Guess What…I’ve Been Behaving Like a Borderline!

by irenedavid

All weekend I spent time processing the implications of being a borderline.  Now, that’s kind of screwy because I’ve been living with it for 40 years, but now that I have a name for it, I view it differently.  Right now, it is classified as a mental illness, but in May 2013, new guidelines will be published regarding what is and isn’t a mental illness.  BPD will not be classified as a mental illness anymore.

I wonder if that’s because many therapists don’t like working with borderlines.  Anyhoo, if you’re a borderline, live it up because in three months you won’t be “mentally ill” anymore.  I’m betting that doesn’t decrease my feelings of inferiority one bit.

I have gotten woefully off-track with what I had planned to write.  I decided to tell a very close friend, and my younger sister that I had been diagnosed with BPD.  I thought they were the two most likely people to be supportive outside of my immediate family (although my kids have made no response to my email telling them about it.)  I’ve heard nothing from my friend or my sister.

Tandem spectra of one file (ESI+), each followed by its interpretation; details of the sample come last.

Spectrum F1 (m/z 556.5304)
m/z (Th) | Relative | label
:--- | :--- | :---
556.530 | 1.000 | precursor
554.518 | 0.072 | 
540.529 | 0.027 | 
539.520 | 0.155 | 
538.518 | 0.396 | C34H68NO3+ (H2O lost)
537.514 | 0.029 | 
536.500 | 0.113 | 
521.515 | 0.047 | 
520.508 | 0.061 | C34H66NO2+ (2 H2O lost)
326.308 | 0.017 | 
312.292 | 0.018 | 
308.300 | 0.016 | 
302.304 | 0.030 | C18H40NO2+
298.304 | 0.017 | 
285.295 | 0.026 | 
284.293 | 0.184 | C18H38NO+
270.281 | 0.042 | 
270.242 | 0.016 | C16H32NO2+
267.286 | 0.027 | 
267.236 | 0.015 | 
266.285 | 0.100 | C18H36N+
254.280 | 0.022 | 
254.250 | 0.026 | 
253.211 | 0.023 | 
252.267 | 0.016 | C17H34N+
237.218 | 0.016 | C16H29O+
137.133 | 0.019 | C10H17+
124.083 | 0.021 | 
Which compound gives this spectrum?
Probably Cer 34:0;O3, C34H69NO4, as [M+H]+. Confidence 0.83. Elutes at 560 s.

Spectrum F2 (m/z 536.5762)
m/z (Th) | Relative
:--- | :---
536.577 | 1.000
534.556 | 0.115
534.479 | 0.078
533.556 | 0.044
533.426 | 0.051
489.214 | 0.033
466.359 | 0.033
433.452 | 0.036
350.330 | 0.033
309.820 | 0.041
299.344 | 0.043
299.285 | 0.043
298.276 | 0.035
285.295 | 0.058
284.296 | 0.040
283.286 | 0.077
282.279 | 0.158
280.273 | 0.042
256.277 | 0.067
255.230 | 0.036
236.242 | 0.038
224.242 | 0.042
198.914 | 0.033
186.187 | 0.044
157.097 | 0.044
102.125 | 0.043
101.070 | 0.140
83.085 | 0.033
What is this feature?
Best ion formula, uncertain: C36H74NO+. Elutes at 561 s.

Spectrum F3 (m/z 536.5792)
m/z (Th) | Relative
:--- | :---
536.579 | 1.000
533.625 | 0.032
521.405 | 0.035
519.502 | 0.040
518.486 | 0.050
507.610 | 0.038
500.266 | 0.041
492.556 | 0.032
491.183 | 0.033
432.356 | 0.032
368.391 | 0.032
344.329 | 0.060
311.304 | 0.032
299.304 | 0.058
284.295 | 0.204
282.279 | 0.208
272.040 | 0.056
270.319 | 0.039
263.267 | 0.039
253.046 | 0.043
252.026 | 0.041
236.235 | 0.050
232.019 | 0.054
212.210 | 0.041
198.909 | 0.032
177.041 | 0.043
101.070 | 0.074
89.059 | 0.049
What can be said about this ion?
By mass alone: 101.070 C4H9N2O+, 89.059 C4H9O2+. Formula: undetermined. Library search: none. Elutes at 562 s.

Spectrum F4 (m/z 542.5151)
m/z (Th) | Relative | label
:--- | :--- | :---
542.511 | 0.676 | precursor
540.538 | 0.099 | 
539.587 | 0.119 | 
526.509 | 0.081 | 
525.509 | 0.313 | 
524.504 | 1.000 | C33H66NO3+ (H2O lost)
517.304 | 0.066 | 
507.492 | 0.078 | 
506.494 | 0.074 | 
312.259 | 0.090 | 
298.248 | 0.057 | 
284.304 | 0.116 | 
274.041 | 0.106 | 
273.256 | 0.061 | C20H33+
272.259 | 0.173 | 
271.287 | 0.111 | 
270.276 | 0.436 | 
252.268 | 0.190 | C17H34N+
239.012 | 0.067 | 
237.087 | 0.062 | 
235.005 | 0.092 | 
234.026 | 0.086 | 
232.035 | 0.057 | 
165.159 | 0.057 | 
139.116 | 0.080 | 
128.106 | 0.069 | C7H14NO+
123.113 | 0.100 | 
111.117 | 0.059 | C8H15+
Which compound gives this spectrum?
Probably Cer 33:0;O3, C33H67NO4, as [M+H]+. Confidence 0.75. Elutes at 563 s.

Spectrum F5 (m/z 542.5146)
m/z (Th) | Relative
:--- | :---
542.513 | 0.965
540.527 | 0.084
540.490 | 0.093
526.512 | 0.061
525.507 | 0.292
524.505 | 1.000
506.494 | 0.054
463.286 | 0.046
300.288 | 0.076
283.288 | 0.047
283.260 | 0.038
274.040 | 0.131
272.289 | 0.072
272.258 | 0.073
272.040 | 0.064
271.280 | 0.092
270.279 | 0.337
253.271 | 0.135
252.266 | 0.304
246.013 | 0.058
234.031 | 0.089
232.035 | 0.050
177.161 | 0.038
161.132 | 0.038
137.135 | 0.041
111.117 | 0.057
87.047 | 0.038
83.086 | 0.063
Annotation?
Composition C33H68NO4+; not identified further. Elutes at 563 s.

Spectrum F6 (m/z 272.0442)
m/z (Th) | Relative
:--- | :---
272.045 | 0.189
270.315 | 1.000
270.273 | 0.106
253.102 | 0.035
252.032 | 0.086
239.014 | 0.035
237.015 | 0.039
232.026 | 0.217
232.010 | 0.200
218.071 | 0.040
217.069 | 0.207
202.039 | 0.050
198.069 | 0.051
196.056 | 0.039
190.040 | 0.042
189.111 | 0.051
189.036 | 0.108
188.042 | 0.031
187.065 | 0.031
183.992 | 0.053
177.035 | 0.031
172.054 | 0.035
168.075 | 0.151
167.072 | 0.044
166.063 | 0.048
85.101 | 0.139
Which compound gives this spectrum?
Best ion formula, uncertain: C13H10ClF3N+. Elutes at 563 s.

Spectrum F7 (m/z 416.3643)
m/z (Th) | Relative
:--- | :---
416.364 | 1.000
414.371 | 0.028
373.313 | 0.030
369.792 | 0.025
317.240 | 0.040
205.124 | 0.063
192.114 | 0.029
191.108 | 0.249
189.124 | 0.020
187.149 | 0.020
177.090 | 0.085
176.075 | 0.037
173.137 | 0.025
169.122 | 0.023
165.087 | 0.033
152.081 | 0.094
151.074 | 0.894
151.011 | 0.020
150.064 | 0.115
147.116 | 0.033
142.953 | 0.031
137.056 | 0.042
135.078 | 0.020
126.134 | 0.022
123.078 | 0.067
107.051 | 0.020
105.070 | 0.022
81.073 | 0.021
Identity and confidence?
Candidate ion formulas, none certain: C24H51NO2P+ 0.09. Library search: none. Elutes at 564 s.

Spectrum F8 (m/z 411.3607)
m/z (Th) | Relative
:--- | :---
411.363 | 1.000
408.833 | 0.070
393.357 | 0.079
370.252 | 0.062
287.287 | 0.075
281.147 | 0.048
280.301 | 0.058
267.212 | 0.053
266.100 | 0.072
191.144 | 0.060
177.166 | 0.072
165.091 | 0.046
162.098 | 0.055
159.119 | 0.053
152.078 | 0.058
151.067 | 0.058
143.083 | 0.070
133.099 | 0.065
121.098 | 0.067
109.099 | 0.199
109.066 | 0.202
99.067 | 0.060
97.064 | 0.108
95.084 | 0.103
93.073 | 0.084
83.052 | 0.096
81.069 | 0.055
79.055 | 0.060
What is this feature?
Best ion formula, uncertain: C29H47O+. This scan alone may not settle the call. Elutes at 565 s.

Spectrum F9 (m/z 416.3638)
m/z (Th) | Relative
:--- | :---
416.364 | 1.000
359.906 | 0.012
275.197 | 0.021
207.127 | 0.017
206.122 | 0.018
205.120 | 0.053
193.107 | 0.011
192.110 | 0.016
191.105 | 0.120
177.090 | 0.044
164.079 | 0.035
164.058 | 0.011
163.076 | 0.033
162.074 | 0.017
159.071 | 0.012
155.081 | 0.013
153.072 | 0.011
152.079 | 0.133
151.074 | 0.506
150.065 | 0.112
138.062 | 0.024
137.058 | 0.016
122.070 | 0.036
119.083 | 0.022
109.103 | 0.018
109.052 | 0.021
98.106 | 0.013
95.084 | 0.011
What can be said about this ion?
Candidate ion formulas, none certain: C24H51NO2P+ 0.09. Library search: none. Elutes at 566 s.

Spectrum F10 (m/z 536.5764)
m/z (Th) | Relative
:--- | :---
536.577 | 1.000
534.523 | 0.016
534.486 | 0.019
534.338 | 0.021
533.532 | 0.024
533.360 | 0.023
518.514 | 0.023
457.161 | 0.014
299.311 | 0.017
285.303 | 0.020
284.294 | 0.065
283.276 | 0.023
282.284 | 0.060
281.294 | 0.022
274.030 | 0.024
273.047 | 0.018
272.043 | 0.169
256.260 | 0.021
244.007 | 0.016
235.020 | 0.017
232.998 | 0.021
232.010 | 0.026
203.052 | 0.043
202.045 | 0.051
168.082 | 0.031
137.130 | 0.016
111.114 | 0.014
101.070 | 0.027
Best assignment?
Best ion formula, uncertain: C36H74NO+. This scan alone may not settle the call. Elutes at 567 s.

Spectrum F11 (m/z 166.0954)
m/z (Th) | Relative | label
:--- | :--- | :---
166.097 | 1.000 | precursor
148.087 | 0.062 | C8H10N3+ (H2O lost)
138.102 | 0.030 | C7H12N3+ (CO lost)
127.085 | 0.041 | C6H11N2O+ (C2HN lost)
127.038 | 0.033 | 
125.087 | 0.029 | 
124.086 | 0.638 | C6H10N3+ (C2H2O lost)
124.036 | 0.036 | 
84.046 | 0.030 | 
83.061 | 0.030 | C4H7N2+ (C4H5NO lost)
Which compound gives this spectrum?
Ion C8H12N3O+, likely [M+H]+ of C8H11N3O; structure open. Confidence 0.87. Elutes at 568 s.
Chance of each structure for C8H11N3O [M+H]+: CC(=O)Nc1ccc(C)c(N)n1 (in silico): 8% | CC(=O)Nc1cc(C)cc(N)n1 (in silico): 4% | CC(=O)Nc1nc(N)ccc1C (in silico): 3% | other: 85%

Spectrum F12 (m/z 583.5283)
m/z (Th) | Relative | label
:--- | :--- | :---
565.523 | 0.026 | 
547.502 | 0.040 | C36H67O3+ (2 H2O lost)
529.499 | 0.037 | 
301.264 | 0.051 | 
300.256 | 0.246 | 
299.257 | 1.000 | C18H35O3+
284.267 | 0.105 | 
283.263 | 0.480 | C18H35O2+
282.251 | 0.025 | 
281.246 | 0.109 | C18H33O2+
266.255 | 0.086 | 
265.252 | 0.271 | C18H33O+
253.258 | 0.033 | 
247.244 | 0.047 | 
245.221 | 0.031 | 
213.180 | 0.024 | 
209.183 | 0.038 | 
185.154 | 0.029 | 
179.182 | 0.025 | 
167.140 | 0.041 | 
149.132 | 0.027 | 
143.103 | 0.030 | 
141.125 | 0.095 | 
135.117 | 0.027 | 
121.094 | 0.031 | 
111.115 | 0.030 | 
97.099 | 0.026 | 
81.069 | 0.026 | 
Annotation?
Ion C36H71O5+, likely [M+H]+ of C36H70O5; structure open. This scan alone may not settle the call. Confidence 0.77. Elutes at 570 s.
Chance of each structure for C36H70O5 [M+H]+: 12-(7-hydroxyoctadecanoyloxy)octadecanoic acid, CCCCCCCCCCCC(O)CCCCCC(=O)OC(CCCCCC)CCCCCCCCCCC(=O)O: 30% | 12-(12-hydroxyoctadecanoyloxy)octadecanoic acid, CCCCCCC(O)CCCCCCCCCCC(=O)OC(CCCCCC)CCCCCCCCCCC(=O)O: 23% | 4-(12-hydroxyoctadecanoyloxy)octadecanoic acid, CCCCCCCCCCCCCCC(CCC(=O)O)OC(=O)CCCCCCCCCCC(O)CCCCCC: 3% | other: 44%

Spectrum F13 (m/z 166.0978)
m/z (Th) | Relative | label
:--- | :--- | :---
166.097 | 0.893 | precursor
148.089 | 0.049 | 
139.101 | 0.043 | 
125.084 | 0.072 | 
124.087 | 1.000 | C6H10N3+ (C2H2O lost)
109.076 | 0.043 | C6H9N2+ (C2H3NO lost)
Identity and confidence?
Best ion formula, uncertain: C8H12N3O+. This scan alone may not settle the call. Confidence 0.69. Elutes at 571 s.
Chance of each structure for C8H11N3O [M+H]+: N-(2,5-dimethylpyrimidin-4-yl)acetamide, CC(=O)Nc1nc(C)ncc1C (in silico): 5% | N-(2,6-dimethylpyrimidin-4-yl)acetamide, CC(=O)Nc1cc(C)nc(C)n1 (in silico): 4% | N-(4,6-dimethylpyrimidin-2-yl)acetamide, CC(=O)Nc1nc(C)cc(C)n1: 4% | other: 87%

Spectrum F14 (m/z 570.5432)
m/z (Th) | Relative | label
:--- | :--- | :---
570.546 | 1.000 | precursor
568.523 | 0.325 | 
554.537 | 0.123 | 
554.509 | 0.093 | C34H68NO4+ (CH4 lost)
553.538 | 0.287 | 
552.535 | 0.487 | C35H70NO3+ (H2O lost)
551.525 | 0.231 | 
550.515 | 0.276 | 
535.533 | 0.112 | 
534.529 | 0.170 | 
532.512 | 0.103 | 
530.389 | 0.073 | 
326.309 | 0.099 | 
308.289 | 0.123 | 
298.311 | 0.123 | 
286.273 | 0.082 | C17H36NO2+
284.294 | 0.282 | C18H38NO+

No response from these people who mean so much to me has, of course, made me start running all the scenarios through my mind.  They’re tired of me, they don’t want to deal with me, and they never cared that much anyway.  I mean, there’s nothing lovable about me, right?

To compound my insecurity, I have been reading articles about the treatment for BPD and ran across one article that described to a T what my therapist has been doing.  So, he hasn’t meant anything positive that he’s said about me as a person–he’s just following the protocol for treatment.

My mind is my worst enemy.  It’s horrible to have one part of your body that works so hard against the rest of your body.  I have so many self-inflicted defensive wounds; years’ worth.

So I won’t be telling anyone else I know about my BPD.  I don’t need anymore rejection. When I told my husband all this today, he said, very kindly, “You’re responding just like a borderline.”  What he doesn’t realize is the torment that puts me through.

Some scientist created a pair of glasses with tiny little speakers that he could program to simulate how he felt during his schizophrenic episodes.  It was eerie.  I wish I could create something that would let someone know how a borderline feels during a 24-hour period.

The phrase, “walk a mile in my shoes” has never been more apropos.